I used to work with dialogues on paper, which is time-consuming and labour-intensive. I also brought small groups of people together physically or sent survey questions for research. Now I can say that the impact is less in that case, because you only collect the answers. It is precisely that second round in the climate dialogue that is so interesting and determines what’s important and what’s not. It also gives participants insight into what others are answering, so they learn a lot from each other. Everyone becomes smarter, more aware and motivated! That only increases the impact.”

Pioneers in the Netherlands

We’ve now had 8500+ participants in our programme. Partners and experts who have committed to the 100 MTC include Deloitte, Ernst & Young, ABN AMRO, KLM, Regio Foodvalley, Renewi, Skyteam, Museon Omniversum, PME Pensioenfonds, SWP, Savills, Boot, hieroo., Mourik, AmCham EU, Impact City. With 30+ partners worldwide, they have started preparations to deploy the dialogue internationally as well.

Charlotte: “We want to connect the forerunners, as this brings a positive acceleration in the transformation process. In doing so, we increase our impact thanks to strong partners, such as Nyenrode Business University, MVO Netherlands, RVO Duurzaam Door, PhiAccelerator and SmartWorkPlace. We also collaborate with 10 Places to be.

We share results from dialogues and our partners as much as possible, because that is how we learn to transform together. Change is not something you do alone. Turn on everyone’s (open) minds and make sure you engage in dialogue, stay in dialogue and keep making progress together.”

Curious to know what CircleLytics could mean for you? Schedule your demo or introduction here.

 

 

Deliberate open-ended questions for high response rates and depth

How was your day? What are we doing next weekend? What do you think of this idea? How can we best solve this problem? Open ended questions. People are tired of closed questions that surveys present us with: the well-known survey fatigue (interesting report dating back to 2013 by the CIPD). This is understandable. After all, we want to be able to give our opinion, to contribute to the issue at hand. And we don’t want to be forced to choose from a limited number of answers. Open-ended questions also let people know that you take them seriously, that you trust them. Gallup has been researching this for many years: employees love, Einstein quote futureno require, need to be take seriously for their opinions. You also get a higher response rate and a much better response; they take answering your question seriously. As a result, your research becomes more reliable. Don’t forget to ask more questions about the future and present, than about the past; the past doesn’t resonate strongly enough with people.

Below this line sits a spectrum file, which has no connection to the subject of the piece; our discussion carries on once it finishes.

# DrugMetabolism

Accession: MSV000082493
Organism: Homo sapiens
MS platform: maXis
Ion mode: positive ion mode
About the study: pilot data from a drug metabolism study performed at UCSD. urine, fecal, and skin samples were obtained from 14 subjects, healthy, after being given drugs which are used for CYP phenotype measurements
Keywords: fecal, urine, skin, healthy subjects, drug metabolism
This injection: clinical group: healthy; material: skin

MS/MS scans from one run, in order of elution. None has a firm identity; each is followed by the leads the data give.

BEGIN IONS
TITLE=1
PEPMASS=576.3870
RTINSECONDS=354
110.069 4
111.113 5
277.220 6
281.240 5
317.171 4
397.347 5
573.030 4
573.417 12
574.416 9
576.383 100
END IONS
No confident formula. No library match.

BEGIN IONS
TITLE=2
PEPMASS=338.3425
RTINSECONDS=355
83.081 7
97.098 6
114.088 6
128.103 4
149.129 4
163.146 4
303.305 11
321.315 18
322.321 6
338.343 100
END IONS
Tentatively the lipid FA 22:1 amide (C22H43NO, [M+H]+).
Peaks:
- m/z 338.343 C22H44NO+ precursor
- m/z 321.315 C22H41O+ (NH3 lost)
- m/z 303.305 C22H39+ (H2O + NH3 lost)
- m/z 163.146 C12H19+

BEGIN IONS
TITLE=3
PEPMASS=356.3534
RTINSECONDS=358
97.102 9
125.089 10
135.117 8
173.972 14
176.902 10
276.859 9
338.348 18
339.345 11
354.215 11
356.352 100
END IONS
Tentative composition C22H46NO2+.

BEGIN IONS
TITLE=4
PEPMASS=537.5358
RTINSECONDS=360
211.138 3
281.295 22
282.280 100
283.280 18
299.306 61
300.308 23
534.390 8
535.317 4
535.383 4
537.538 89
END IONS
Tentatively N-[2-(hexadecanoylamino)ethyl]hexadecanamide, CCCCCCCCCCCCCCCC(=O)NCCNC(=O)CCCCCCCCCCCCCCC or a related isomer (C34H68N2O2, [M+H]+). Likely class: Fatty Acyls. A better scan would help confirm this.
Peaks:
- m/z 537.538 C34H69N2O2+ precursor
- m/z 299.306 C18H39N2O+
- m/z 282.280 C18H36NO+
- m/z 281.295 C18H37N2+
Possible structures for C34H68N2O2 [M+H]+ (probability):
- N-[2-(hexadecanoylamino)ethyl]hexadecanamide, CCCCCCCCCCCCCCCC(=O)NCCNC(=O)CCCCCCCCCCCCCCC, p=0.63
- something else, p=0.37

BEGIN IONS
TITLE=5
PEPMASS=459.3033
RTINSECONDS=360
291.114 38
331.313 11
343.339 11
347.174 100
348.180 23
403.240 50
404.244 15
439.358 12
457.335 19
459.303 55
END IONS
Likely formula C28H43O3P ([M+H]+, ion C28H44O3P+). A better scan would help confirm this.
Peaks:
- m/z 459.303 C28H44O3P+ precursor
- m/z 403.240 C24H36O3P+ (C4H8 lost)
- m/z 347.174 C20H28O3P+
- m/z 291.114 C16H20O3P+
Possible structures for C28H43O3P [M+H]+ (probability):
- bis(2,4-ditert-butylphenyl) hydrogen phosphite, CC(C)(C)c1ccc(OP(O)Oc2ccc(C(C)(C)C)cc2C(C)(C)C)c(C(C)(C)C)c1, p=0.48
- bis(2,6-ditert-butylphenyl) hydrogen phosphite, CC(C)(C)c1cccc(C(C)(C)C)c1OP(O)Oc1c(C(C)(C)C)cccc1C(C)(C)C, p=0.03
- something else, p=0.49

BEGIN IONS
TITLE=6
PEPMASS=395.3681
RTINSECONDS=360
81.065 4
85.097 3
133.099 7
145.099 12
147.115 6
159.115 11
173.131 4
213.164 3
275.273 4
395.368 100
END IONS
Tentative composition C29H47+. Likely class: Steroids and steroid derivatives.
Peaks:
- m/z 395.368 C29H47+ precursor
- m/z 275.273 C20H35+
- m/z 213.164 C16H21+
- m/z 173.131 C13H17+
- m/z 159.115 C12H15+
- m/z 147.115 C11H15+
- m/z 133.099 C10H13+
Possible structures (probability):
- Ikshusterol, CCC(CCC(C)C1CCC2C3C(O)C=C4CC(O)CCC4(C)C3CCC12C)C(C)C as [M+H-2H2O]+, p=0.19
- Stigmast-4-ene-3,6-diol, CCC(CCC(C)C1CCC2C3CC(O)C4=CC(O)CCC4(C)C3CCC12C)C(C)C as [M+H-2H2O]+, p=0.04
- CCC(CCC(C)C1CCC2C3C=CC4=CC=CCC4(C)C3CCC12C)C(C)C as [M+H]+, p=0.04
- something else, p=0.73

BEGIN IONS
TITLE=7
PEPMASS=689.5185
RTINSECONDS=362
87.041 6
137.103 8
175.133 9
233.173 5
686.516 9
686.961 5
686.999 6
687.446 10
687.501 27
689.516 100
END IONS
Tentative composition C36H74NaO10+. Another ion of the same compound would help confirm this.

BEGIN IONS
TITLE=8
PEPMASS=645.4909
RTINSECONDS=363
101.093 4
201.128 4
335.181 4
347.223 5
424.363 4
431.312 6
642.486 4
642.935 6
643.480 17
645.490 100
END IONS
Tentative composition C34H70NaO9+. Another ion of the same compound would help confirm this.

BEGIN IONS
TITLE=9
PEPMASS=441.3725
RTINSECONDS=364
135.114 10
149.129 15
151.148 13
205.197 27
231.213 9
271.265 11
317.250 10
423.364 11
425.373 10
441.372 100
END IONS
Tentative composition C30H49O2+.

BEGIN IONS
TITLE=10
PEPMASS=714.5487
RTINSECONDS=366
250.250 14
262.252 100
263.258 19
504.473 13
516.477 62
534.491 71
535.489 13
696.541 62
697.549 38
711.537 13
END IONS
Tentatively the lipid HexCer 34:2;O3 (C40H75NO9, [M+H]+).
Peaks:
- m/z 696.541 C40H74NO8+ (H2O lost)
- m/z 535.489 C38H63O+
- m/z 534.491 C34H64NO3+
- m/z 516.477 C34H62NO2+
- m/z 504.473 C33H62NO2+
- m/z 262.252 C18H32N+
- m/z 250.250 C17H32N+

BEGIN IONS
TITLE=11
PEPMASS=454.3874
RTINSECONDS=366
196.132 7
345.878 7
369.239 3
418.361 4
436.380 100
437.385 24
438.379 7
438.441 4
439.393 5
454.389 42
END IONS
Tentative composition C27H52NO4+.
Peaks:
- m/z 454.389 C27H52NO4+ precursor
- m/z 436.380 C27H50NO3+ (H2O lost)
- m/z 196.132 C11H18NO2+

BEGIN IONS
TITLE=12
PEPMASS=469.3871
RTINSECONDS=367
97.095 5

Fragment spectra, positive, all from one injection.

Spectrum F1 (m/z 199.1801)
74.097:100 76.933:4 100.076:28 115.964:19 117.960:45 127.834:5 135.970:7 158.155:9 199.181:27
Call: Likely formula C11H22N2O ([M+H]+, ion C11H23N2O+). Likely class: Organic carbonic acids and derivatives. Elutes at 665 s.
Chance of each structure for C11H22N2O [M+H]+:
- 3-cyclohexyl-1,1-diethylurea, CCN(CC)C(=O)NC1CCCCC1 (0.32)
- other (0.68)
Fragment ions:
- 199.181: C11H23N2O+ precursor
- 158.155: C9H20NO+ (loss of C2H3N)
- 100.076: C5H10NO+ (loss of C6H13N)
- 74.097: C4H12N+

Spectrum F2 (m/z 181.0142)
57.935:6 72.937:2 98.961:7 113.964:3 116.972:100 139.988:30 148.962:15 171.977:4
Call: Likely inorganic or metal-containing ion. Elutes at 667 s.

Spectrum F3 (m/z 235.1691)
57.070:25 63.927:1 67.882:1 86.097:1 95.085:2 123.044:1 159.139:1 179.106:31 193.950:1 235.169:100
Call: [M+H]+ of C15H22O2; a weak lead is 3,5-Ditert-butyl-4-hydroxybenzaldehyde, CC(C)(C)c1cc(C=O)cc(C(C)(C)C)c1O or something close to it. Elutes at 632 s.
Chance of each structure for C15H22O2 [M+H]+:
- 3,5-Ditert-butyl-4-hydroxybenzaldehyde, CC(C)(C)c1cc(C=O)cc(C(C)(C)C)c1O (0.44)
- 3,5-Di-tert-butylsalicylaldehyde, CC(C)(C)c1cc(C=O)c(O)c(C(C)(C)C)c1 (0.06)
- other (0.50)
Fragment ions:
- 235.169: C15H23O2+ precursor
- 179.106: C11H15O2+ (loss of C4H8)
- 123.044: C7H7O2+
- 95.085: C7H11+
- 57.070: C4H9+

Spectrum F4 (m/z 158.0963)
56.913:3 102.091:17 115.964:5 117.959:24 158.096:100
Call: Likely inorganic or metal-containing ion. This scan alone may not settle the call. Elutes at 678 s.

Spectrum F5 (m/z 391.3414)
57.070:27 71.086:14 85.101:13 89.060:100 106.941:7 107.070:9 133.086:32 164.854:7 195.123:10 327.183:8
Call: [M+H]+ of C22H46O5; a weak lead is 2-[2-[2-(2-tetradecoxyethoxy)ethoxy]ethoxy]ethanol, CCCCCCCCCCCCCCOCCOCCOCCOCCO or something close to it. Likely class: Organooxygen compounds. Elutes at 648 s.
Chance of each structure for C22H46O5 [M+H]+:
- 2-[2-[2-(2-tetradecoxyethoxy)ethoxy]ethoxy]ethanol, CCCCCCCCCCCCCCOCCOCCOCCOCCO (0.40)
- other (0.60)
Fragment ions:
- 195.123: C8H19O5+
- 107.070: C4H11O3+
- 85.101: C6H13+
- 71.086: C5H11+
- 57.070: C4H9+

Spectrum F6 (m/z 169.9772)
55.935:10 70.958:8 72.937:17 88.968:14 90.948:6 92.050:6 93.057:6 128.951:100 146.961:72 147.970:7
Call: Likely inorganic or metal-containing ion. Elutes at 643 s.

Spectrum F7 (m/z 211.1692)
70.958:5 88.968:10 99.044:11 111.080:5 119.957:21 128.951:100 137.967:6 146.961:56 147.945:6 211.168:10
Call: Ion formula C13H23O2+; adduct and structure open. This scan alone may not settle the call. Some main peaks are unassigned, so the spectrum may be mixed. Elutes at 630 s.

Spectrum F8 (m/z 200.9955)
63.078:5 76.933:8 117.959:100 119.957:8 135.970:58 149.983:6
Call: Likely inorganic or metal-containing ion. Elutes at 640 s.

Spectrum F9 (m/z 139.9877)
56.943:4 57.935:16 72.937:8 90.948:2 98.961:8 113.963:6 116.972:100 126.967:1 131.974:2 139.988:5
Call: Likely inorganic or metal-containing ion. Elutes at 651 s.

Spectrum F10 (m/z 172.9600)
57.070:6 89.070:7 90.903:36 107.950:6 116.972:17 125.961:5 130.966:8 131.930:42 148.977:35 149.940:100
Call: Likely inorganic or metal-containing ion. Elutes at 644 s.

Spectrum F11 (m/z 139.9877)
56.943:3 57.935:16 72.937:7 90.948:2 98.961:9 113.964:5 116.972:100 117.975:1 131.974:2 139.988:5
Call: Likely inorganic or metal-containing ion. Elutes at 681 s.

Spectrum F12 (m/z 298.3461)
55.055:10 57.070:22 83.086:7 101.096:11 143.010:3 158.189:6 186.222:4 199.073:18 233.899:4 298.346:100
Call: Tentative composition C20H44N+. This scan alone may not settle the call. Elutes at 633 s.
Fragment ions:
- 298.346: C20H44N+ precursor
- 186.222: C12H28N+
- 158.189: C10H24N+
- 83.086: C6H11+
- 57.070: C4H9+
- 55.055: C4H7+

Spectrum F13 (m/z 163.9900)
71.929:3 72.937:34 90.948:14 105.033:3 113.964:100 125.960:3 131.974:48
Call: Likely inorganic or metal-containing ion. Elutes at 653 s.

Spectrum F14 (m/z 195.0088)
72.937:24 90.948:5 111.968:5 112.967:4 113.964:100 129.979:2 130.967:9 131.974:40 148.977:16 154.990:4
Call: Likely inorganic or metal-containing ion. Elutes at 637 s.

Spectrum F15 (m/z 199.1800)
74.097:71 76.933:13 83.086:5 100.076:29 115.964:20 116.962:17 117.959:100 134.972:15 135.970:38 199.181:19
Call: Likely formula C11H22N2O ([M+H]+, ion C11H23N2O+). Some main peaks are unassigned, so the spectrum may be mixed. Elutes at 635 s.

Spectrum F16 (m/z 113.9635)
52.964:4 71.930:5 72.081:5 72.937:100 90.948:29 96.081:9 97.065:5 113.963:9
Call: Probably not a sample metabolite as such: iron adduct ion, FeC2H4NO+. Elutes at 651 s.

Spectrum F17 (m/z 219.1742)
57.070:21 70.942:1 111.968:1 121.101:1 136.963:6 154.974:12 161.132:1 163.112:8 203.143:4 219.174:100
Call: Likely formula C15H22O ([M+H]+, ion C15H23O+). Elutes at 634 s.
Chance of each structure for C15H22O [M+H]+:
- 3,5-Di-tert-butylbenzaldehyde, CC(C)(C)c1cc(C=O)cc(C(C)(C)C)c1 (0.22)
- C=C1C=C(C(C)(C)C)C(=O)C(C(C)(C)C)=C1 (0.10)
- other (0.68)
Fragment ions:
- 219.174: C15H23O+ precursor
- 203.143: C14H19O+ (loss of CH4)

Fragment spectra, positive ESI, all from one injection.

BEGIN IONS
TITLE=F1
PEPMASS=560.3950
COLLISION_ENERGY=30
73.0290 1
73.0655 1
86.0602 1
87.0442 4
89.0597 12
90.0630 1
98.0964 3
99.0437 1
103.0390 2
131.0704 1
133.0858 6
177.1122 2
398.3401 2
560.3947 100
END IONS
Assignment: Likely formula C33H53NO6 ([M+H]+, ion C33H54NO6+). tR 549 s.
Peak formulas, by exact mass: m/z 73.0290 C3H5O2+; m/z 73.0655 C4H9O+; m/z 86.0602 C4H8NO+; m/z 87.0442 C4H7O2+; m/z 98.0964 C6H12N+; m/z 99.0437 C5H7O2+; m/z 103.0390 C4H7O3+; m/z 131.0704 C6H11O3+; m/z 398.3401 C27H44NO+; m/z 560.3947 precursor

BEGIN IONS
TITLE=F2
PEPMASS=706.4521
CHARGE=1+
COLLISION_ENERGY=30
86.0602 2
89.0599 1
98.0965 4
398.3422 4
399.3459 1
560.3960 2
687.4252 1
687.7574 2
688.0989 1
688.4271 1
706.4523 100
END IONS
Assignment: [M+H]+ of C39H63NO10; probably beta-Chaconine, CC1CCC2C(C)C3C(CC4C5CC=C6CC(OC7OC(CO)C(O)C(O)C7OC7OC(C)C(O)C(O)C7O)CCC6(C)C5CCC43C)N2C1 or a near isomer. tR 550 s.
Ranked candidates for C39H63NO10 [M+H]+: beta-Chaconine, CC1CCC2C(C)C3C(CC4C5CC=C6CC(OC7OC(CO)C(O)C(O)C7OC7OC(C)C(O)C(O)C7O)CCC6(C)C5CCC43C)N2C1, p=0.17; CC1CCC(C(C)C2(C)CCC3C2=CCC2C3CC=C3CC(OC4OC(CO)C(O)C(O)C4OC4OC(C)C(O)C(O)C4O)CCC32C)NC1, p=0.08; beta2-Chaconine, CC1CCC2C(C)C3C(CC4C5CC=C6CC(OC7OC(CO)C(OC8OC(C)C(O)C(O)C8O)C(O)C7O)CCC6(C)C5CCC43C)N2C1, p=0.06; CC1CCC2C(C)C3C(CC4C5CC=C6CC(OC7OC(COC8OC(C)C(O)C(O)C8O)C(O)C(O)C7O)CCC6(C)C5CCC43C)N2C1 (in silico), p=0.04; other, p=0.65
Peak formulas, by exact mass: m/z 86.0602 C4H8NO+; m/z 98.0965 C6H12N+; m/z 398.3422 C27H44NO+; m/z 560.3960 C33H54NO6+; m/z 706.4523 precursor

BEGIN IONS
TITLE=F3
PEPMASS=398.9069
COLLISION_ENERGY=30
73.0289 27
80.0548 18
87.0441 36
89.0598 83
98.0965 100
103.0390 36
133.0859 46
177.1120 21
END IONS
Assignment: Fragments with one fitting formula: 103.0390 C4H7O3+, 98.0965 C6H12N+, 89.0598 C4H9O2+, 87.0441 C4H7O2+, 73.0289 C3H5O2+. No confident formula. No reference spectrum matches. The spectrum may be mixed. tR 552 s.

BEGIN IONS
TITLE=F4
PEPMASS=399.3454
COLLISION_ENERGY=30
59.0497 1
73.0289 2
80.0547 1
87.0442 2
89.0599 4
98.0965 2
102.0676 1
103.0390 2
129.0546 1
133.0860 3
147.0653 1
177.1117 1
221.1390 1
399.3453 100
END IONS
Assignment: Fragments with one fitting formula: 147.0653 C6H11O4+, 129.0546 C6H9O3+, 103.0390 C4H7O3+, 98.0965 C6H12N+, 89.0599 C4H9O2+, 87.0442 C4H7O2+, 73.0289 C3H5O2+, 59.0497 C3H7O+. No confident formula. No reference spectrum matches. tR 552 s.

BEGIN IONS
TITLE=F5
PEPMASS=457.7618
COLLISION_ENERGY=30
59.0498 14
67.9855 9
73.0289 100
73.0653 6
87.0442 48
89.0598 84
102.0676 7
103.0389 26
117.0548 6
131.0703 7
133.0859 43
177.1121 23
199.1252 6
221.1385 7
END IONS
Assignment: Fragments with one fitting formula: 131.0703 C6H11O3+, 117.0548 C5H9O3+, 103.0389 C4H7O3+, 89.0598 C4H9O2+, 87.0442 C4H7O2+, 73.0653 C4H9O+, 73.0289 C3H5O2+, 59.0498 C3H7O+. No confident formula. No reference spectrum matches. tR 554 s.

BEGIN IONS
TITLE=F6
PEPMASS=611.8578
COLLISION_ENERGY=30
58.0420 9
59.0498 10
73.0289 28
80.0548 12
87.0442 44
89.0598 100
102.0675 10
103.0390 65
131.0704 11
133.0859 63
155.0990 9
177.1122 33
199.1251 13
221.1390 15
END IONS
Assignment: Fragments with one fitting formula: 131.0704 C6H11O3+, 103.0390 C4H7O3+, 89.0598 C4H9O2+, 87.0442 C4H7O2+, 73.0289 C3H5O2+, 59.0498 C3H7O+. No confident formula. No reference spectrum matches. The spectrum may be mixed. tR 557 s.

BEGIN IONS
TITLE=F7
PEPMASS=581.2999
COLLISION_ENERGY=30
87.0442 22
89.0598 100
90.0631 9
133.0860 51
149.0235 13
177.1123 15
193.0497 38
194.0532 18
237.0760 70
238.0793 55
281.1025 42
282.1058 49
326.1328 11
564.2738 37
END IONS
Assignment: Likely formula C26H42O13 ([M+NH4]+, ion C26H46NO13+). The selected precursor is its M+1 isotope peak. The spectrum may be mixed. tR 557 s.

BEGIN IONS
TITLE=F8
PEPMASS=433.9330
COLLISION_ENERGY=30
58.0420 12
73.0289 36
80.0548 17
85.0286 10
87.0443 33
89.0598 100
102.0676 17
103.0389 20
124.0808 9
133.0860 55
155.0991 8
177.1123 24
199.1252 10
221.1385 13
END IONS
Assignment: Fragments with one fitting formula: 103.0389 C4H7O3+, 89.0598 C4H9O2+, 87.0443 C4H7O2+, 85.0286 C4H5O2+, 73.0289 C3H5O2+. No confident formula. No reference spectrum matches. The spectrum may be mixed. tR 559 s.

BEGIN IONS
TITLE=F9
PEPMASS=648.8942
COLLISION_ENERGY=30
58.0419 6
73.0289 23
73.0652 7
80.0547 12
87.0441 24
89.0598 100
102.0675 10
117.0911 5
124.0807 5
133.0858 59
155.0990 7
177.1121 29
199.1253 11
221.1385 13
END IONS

Closed question with open answer

Even if you ask a closed question (score, multiple choice, statement), it is almost always better to offer the open text field as well. You must then explicitly ask for an explanation of the score or of the answer to the multiple-choice question. By asking for an explanation, the score is given in a more considered way, which makes your results more reliable. Moreover, you learn about the reasons that lie behind scores and you can finally, reliably interpret your numerical results. This also enables you to analyse whether low scores have been given by mistake, while the open answer indicates the opposite; or vice versa. Your research results will improve, which in turn will lead to better follow-up and targeted, fast action! Managers need to be helped by your insights, not overwhelmed by data and additional home work. Just adding an open-text field to a closed-end question is not an option. If you don’t give the open answer meaning by a clear, guiding open-ended question, why do you expect respondents to give it meaning?

So, instead of asking: “How do you assess ABC?” and allowing a score or throwing in a text field,
ask this: “How do you assess ABC at this moment, and can you clearly substantiate that?”

Don’t limit them, or yourself

The current technology of survey providers is very limited in processing open answers. Therefore, they often discourage this, and you are left with the big question ‘what is behind the scores’. Or they limit themselves to counting words, topic modelling and trying to discover combinations of words. Consequently, the ease of processing the data for such providers is more important than the quality and depth of your research. Even worse, more important than the needs of your participants; there is hardly or no specific room for open answers. Open answers are driven by the open-ended question, not by a functional text box to put in ‘anything you want’. They can’t say what they do want to say. The section below is from the website of one of the market leaders for employee surveys, showing that after the survey, you have to find out for yourself what’s behind it.

the why behind numbers

 

Instant useful information

CircleLytics technology, on the other hand, has been developed to process open answers and convert them into information. Information that you can use immediately. Useful top 5s for instance. You can see right away what was said by which target group and why. This means you will get the most out of the open answers, making sure participants are heard.